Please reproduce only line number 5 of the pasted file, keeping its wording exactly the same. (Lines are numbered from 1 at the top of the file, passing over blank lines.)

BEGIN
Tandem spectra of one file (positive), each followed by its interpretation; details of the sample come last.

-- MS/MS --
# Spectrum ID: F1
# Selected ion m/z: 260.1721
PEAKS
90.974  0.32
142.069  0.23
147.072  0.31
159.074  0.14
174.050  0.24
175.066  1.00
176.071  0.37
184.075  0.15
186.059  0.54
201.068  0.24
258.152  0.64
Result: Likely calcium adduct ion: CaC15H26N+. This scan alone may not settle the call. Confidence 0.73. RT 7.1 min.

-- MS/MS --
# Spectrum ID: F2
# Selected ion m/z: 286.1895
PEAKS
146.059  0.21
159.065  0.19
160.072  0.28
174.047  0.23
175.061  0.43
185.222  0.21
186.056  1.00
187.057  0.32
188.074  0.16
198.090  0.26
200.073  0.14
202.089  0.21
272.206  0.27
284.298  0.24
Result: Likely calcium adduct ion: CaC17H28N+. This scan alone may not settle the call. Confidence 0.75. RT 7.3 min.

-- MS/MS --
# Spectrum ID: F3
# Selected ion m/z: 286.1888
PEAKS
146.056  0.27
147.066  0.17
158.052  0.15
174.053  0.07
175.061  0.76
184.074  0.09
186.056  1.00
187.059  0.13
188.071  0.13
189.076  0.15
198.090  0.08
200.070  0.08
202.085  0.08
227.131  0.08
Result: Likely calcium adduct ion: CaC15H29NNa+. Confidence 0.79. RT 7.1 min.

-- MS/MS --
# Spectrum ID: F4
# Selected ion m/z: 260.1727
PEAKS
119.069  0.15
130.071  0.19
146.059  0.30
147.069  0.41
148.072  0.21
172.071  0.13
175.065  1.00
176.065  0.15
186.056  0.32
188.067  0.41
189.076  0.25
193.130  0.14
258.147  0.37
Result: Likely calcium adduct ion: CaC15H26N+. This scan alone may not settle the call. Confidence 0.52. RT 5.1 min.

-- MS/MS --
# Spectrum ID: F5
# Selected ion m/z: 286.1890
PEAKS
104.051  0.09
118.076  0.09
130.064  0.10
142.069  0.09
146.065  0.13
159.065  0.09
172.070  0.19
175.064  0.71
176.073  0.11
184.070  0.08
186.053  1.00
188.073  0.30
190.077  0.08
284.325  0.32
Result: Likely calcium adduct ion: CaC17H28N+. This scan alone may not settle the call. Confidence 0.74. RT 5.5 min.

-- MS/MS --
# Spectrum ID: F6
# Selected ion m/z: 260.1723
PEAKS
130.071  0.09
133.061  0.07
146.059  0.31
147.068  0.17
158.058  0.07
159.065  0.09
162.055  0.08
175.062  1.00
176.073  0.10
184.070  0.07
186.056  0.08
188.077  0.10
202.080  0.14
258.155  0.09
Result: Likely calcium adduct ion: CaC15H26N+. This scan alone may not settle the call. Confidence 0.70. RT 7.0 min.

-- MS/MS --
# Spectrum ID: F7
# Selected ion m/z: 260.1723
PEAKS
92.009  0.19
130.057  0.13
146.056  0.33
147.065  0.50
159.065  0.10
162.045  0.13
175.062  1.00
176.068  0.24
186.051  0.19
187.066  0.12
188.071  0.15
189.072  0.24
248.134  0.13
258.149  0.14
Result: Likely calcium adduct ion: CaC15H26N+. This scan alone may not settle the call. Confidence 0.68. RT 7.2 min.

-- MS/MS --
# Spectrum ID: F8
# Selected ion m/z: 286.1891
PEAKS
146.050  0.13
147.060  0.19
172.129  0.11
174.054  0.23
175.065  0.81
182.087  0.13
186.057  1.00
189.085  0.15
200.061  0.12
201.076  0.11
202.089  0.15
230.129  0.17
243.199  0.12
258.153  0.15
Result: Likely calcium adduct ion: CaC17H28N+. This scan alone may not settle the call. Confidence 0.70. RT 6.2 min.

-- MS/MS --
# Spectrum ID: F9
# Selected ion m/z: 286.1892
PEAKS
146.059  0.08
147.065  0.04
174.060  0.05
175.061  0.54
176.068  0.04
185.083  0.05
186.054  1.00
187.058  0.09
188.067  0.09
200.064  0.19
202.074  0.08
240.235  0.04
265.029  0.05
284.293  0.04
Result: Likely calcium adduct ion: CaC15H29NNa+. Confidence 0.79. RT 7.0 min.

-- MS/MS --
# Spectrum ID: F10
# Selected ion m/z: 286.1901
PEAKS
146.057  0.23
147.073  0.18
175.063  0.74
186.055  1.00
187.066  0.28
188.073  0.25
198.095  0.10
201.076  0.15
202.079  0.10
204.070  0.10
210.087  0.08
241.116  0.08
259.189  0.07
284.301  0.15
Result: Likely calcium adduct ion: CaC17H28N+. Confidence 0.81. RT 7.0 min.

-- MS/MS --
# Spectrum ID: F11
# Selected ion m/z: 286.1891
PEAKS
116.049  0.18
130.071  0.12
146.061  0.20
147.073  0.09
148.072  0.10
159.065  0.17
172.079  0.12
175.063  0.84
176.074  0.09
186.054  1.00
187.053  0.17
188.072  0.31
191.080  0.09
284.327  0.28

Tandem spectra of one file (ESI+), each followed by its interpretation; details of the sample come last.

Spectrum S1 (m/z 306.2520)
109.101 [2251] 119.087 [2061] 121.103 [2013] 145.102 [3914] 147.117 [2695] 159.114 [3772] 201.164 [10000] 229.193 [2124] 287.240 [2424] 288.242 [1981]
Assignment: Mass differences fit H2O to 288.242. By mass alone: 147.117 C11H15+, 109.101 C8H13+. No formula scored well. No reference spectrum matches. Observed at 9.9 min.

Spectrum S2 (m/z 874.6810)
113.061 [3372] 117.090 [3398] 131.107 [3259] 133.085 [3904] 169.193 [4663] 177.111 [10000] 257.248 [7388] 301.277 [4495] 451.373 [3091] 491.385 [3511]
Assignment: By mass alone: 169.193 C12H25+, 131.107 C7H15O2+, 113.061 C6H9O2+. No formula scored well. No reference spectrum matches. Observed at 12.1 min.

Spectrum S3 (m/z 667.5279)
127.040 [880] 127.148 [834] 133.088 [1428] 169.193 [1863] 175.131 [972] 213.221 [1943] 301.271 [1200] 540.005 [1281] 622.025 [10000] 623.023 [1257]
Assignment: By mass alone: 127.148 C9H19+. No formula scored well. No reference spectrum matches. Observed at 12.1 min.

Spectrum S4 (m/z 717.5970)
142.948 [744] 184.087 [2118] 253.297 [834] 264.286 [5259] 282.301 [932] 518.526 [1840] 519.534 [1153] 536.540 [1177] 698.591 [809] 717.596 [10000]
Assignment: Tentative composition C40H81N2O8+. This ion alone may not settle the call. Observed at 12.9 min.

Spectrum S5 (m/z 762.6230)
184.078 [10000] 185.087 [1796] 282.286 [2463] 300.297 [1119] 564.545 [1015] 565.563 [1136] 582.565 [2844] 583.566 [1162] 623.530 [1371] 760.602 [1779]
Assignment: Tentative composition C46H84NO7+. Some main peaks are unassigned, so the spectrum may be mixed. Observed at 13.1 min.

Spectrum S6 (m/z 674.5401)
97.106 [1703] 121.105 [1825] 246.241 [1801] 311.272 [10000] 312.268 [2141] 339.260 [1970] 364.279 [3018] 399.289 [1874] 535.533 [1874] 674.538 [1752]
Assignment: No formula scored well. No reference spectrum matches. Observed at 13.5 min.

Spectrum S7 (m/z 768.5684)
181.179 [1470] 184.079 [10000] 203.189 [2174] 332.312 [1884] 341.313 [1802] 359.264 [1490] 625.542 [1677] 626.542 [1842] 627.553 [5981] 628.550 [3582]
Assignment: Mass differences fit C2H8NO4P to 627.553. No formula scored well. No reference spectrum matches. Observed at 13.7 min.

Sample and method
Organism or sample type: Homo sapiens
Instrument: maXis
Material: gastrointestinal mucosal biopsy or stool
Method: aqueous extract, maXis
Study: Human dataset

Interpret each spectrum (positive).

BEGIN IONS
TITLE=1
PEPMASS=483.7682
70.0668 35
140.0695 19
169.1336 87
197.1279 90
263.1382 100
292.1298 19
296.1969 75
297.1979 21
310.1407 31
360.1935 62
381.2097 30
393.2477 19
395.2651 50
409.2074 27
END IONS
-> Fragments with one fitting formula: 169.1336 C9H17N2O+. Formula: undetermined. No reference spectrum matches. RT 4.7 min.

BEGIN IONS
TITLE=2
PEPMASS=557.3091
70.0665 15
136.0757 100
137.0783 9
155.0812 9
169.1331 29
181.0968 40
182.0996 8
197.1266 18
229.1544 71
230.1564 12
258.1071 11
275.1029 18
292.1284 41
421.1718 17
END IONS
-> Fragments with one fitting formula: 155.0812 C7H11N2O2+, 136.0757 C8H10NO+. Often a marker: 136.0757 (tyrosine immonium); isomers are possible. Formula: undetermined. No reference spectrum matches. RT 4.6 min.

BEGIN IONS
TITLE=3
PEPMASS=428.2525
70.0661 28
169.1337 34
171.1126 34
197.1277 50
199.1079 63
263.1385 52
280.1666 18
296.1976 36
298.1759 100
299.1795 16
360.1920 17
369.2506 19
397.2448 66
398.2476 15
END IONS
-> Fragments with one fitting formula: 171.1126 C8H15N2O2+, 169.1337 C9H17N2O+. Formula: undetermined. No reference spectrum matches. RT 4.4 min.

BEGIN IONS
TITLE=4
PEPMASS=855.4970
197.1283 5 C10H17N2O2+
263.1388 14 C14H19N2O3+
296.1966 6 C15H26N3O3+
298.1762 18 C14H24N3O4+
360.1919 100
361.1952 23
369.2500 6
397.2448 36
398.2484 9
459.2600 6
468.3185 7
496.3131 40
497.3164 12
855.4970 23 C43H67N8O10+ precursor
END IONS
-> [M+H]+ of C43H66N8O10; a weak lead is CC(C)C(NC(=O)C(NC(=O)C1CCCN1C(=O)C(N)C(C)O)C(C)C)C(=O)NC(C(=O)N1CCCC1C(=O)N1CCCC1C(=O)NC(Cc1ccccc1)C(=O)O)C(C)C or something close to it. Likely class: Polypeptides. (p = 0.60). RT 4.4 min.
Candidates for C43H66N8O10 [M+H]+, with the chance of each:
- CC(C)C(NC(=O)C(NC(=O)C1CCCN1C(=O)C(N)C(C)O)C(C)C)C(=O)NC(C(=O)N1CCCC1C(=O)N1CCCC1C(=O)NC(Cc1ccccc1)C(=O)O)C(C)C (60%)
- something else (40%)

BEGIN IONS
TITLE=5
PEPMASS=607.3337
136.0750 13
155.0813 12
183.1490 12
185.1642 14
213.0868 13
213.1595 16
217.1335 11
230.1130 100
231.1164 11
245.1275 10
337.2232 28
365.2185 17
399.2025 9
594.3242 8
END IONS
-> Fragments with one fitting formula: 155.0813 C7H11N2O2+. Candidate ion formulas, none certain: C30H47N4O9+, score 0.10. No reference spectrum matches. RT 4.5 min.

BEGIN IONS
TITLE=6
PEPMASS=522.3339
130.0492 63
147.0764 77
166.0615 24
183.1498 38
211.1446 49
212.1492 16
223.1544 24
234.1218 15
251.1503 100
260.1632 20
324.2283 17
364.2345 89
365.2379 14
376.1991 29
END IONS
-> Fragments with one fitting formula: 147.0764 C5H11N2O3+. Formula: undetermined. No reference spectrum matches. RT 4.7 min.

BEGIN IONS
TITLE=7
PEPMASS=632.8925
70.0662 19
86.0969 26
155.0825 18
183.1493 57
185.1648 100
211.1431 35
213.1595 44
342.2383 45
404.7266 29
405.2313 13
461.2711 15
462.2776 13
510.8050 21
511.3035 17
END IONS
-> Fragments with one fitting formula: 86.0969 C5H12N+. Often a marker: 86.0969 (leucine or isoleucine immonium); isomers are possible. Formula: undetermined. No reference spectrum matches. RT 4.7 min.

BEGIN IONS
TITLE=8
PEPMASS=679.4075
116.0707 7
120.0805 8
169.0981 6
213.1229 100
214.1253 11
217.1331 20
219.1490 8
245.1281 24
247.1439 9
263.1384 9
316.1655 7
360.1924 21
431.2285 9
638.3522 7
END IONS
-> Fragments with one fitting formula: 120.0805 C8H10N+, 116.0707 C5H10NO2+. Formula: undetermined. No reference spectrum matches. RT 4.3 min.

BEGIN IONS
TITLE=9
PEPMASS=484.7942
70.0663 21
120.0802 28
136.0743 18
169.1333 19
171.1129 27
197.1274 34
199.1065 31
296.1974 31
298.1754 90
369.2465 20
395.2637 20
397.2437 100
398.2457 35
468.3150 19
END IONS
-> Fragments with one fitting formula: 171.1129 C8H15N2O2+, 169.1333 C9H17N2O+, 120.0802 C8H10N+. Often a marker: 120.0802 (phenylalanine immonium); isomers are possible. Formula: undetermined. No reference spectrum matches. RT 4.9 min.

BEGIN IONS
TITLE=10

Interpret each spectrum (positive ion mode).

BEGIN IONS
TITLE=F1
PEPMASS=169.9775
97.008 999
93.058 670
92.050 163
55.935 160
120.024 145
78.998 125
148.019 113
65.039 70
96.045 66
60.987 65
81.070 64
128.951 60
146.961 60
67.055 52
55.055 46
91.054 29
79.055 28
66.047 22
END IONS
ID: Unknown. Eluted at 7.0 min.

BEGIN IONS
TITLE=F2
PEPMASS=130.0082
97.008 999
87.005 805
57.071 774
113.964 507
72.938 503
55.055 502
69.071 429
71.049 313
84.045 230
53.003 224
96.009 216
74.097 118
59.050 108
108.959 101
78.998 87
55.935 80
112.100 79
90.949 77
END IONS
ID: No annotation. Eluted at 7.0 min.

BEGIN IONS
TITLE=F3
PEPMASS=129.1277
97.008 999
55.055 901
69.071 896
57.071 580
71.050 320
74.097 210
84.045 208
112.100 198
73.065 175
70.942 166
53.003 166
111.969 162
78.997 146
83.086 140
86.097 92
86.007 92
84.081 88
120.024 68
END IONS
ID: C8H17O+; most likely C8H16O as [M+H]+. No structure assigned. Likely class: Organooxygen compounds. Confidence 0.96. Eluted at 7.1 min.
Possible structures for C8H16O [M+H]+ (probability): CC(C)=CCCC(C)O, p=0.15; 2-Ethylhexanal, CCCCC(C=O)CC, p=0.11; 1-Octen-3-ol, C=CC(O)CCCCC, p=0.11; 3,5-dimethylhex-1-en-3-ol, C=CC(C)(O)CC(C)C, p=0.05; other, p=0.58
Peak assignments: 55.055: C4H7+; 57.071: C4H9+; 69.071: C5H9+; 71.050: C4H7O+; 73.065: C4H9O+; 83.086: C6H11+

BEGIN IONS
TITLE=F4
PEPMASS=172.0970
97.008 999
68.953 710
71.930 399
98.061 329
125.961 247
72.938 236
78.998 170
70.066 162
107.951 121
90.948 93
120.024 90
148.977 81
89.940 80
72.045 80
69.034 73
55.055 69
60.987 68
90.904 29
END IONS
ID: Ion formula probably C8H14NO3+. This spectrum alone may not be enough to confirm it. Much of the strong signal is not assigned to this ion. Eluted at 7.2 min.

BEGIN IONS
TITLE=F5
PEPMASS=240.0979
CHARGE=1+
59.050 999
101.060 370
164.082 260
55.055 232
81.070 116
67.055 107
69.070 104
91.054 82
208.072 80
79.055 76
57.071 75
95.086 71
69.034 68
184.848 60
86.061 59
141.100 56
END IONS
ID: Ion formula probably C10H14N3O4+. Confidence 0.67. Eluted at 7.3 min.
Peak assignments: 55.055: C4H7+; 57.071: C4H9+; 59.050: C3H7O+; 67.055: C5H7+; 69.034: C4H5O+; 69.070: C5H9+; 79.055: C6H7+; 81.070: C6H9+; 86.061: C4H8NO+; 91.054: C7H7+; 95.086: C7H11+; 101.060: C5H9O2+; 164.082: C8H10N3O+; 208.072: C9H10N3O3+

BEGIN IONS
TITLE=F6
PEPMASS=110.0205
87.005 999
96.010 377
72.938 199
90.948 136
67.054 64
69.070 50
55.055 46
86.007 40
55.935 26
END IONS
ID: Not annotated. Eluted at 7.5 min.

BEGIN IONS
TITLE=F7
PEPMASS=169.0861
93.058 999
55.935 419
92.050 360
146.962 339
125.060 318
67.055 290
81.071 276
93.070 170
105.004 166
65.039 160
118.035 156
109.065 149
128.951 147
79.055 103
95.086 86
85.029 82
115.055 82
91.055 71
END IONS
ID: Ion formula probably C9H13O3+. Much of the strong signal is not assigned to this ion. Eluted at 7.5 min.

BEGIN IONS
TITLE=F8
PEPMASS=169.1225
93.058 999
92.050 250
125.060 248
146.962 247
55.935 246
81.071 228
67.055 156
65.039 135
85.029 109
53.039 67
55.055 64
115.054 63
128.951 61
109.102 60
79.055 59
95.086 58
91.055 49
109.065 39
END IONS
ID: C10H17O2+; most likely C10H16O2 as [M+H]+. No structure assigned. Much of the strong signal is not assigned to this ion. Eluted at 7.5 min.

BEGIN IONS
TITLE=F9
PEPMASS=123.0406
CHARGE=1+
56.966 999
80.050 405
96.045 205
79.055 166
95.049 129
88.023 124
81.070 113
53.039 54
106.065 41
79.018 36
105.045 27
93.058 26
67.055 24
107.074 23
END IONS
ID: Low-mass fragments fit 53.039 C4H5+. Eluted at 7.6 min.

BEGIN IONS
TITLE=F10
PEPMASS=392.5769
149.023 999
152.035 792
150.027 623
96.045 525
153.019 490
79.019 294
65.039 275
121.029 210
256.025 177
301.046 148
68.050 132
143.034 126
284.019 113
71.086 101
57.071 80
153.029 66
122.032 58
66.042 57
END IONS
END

PEAKS